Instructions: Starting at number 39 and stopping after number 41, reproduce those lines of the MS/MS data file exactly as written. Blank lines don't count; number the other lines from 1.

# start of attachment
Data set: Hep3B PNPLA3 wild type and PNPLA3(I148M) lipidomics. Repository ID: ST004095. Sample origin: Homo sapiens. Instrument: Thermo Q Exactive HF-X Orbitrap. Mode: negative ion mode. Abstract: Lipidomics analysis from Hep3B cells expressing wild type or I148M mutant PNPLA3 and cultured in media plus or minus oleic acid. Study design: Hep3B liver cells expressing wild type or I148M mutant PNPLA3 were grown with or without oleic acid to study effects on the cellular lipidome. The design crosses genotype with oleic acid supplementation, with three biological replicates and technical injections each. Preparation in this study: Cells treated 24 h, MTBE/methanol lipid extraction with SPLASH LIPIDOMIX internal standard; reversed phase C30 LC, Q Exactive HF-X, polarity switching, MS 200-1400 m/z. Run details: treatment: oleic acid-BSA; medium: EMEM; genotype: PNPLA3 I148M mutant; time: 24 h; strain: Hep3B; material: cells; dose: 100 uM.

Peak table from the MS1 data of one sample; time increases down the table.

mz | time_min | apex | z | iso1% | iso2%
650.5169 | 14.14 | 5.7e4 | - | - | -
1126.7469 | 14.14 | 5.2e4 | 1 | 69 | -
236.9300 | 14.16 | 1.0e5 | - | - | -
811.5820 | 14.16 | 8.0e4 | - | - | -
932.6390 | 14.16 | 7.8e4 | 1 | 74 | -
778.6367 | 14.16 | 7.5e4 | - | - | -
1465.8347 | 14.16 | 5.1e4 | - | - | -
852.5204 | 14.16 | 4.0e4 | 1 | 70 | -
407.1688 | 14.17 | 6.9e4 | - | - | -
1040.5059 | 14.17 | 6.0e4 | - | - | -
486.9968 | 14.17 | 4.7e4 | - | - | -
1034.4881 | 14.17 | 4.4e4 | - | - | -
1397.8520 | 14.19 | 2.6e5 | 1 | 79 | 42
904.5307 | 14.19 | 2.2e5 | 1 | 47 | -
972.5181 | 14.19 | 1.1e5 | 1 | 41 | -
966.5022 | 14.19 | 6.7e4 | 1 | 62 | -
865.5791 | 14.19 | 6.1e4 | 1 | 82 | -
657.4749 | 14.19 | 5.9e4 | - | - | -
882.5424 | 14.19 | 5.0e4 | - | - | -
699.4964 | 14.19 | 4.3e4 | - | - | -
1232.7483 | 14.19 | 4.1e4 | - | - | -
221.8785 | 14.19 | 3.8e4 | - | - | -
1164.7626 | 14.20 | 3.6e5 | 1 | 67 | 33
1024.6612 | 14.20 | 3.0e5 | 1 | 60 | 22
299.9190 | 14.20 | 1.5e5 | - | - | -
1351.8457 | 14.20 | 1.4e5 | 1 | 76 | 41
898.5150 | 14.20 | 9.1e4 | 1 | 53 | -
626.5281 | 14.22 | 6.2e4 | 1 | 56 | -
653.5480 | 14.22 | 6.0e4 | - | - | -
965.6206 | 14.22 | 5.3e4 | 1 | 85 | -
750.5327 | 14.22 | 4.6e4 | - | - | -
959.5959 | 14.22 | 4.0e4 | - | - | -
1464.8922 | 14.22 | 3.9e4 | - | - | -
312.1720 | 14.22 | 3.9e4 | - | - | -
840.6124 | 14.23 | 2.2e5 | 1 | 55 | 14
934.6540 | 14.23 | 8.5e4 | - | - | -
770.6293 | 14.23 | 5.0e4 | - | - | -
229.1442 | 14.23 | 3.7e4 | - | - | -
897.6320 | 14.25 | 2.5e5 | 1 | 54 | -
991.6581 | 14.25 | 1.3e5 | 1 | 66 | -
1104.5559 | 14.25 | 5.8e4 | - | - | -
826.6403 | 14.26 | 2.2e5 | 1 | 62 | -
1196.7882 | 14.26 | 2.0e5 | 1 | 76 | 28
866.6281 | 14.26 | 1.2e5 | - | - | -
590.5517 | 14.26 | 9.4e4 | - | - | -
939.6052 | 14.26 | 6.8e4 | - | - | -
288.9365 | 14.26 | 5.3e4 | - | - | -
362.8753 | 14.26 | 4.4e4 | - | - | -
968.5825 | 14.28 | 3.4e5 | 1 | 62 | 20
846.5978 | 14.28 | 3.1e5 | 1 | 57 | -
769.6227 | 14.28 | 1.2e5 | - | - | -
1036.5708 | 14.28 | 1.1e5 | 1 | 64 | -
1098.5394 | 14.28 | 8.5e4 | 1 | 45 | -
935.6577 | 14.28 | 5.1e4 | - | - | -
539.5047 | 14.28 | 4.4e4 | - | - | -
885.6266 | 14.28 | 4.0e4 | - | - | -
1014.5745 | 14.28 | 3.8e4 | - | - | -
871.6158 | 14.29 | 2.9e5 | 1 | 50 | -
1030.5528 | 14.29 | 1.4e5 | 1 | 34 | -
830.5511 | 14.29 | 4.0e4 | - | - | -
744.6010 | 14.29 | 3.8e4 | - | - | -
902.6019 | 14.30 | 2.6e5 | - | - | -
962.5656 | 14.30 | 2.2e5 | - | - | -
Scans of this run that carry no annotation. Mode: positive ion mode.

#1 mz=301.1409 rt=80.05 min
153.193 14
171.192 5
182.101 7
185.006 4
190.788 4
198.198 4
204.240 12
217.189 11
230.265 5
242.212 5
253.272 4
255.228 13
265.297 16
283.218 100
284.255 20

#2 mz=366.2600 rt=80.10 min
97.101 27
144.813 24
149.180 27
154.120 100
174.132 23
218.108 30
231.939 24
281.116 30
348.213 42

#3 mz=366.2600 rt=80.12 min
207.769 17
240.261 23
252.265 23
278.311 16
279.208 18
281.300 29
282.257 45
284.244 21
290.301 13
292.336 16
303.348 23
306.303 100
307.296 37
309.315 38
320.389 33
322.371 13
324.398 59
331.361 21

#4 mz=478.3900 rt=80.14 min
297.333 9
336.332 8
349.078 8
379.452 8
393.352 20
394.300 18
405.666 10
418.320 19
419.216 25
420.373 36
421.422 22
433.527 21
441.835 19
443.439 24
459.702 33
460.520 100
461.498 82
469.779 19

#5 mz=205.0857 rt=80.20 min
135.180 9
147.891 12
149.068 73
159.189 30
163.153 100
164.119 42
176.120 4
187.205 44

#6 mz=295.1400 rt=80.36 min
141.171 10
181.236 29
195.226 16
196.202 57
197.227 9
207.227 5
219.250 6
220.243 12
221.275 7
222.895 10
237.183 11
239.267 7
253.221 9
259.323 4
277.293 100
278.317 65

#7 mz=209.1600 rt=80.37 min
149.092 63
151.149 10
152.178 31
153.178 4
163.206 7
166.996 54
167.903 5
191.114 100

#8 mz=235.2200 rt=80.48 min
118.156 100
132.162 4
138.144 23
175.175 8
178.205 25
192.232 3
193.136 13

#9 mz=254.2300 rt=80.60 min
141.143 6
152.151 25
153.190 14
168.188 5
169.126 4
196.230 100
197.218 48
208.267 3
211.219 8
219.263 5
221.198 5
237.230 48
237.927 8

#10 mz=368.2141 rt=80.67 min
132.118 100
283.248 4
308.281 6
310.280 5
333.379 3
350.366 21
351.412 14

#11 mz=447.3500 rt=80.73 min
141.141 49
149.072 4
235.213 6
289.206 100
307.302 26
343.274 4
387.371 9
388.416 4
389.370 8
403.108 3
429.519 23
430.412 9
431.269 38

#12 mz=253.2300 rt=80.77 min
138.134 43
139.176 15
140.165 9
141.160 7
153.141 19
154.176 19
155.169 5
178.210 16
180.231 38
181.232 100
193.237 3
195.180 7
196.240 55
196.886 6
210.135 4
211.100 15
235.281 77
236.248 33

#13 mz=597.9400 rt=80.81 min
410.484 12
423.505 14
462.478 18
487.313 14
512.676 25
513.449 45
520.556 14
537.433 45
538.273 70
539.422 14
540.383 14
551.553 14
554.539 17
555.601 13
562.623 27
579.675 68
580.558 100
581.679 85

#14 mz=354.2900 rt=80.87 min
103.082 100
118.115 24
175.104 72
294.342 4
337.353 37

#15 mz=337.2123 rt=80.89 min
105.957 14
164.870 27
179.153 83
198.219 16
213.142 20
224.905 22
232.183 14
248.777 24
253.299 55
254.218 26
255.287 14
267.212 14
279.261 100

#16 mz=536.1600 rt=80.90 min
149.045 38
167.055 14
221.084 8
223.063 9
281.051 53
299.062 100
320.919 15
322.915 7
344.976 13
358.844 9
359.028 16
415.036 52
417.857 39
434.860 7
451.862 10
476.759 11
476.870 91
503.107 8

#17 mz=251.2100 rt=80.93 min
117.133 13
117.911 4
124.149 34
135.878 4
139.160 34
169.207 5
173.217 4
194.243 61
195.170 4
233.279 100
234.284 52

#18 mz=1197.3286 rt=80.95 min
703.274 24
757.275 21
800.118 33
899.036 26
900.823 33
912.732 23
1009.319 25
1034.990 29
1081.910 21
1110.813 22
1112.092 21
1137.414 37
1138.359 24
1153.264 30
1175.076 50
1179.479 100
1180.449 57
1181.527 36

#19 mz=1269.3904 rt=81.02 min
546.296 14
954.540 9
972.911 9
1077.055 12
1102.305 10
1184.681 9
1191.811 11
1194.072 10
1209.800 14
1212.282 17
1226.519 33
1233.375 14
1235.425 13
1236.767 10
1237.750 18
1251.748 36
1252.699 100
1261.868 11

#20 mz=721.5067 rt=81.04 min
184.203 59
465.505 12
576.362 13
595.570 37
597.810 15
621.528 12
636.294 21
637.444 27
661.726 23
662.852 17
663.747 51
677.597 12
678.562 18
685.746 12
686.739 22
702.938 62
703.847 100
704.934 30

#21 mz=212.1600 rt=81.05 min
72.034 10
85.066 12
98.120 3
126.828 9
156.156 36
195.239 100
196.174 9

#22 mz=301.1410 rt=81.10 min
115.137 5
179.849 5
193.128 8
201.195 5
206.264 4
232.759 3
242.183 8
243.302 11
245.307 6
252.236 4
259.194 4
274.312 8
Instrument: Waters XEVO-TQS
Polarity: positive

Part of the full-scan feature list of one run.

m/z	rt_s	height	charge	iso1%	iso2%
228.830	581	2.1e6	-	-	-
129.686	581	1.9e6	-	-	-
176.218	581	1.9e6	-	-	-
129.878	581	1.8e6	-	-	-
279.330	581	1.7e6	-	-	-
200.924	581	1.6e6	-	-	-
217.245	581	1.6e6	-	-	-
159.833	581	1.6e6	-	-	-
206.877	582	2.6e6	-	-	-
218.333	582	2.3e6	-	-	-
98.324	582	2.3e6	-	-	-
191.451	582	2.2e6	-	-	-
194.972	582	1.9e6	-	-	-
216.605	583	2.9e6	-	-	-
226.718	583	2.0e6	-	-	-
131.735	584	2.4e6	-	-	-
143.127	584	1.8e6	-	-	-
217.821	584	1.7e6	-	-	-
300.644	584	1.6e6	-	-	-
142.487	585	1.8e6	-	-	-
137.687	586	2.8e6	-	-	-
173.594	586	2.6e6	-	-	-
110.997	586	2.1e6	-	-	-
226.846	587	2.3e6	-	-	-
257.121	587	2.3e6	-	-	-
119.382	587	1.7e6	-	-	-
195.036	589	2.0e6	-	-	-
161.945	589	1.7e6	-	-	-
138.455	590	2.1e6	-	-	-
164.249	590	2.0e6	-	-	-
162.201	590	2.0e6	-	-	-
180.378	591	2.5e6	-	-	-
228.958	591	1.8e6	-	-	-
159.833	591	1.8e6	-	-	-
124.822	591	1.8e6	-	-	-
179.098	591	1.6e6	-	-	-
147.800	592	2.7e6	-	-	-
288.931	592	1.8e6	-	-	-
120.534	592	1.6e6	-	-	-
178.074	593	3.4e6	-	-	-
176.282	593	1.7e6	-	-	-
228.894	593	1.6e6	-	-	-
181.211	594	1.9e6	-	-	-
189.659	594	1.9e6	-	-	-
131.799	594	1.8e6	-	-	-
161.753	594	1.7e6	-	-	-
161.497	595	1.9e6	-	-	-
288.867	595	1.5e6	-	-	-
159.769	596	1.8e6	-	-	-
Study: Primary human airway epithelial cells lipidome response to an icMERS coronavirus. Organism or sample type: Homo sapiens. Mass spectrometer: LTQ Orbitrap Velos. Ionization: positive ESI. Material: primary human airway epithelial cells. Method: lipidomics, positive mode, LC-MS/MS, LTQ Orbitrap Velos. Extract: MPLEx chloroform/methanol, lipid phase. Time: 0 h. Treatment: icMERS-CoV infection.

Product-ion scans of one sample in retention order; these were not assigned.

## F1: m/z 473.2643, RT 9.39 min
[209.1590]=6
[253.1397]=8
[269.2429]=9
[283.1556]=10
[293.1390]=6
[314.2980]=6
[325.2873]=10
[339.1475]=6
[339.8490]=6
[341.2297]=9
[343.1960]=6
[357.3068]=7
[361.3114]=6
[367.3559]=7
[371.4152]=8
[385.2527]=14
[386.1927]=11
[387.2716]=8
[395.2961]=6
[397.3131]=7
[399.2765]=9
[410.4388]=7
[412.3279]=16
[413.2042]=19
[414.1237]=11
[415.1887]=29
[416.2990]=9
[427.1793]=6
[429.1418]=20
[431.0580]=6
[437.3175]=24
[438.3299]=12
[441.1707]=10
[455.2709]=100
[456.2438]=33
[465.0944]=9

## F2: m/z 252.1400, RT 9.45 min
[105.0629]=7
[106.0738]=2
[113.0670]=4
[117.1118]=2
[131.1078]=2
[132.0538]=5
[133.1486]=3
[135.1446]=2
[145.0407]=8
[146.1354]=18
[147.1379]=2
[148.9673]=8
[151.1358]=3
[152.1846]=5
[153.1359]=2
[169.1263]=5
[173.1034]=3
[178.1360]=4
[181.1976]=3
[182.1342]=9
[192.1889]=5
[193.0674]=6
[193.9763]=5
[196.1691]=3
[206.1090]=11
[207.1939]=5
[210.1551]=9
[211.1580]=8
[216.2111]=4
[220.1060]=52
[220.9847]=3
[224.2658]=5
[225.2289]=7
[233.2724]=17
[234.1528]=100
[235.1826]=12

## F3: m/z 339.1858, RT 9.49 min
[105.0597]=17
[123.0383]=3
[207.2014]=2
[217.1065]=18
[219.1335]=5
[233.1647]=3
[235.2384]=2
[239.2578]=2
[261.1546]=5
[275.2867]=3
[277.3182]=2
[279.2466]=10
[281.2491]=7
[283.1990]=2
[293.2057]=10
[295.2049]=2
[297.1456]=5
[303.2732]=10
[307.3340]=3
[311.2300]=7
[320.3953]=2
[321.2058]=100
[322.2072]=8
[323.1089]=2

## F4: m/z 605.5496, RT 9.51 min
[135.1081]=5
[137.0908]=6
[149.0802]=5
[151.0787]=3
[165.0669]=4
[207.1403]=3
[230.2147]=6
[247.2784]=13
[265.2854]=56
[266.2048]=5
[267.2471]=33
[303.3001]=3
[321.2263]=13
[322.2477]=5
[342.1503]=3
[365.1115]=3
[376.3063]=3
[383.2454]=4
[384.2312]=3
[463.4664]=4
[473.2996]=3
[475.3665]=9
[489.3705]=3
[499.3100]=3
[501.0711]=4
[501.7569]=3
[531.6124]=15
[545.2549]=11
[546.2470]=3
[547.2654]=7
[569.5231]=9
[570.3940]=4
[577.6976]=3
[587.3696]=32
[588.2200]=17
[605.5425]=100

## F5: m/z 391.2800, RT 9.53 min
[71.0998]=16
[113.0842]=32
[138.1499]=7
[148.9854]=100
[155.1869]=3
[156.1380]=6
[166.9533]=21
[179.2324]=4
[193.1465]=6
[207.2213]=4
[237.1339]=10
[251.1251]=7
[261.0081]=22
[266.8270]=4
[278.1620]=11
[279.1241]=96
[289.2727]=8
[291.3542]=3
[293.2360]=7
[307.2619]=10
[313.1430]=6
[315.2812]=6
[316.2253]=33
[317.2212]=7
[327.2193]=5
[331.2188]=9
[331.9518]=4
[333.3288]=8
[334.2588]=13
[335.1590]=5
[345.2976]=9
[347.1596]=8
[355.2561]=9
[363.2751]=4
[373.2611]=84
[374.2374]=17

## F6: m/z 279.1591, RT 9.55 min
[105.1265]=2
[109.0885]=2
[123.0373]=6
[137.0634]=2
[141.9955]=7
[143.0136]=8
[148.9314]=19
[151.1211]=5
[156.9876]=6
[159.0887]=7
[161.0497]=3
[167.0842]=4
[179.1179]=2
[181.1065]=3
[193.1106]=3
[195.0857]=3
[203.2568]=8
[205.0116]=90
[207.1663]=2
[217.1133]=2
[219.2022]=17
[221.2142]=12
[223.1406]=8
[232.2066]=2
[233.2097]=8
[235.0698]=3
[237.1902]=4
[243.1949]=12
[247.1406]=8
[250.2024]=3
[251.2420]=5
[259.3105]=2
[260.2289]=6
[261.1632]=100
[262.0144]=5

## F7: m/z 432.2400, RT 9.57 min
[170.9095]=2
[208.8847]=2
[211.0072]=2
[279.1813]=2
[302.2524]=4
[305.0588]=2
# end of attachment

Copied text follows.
934.6540 | 14.23 | 8.5e4 | - | - | -
770.6293 | 14.23 | 5.0e4 | - | - | -
229.1442 | 14.23 | 3.7e4 | - | - | -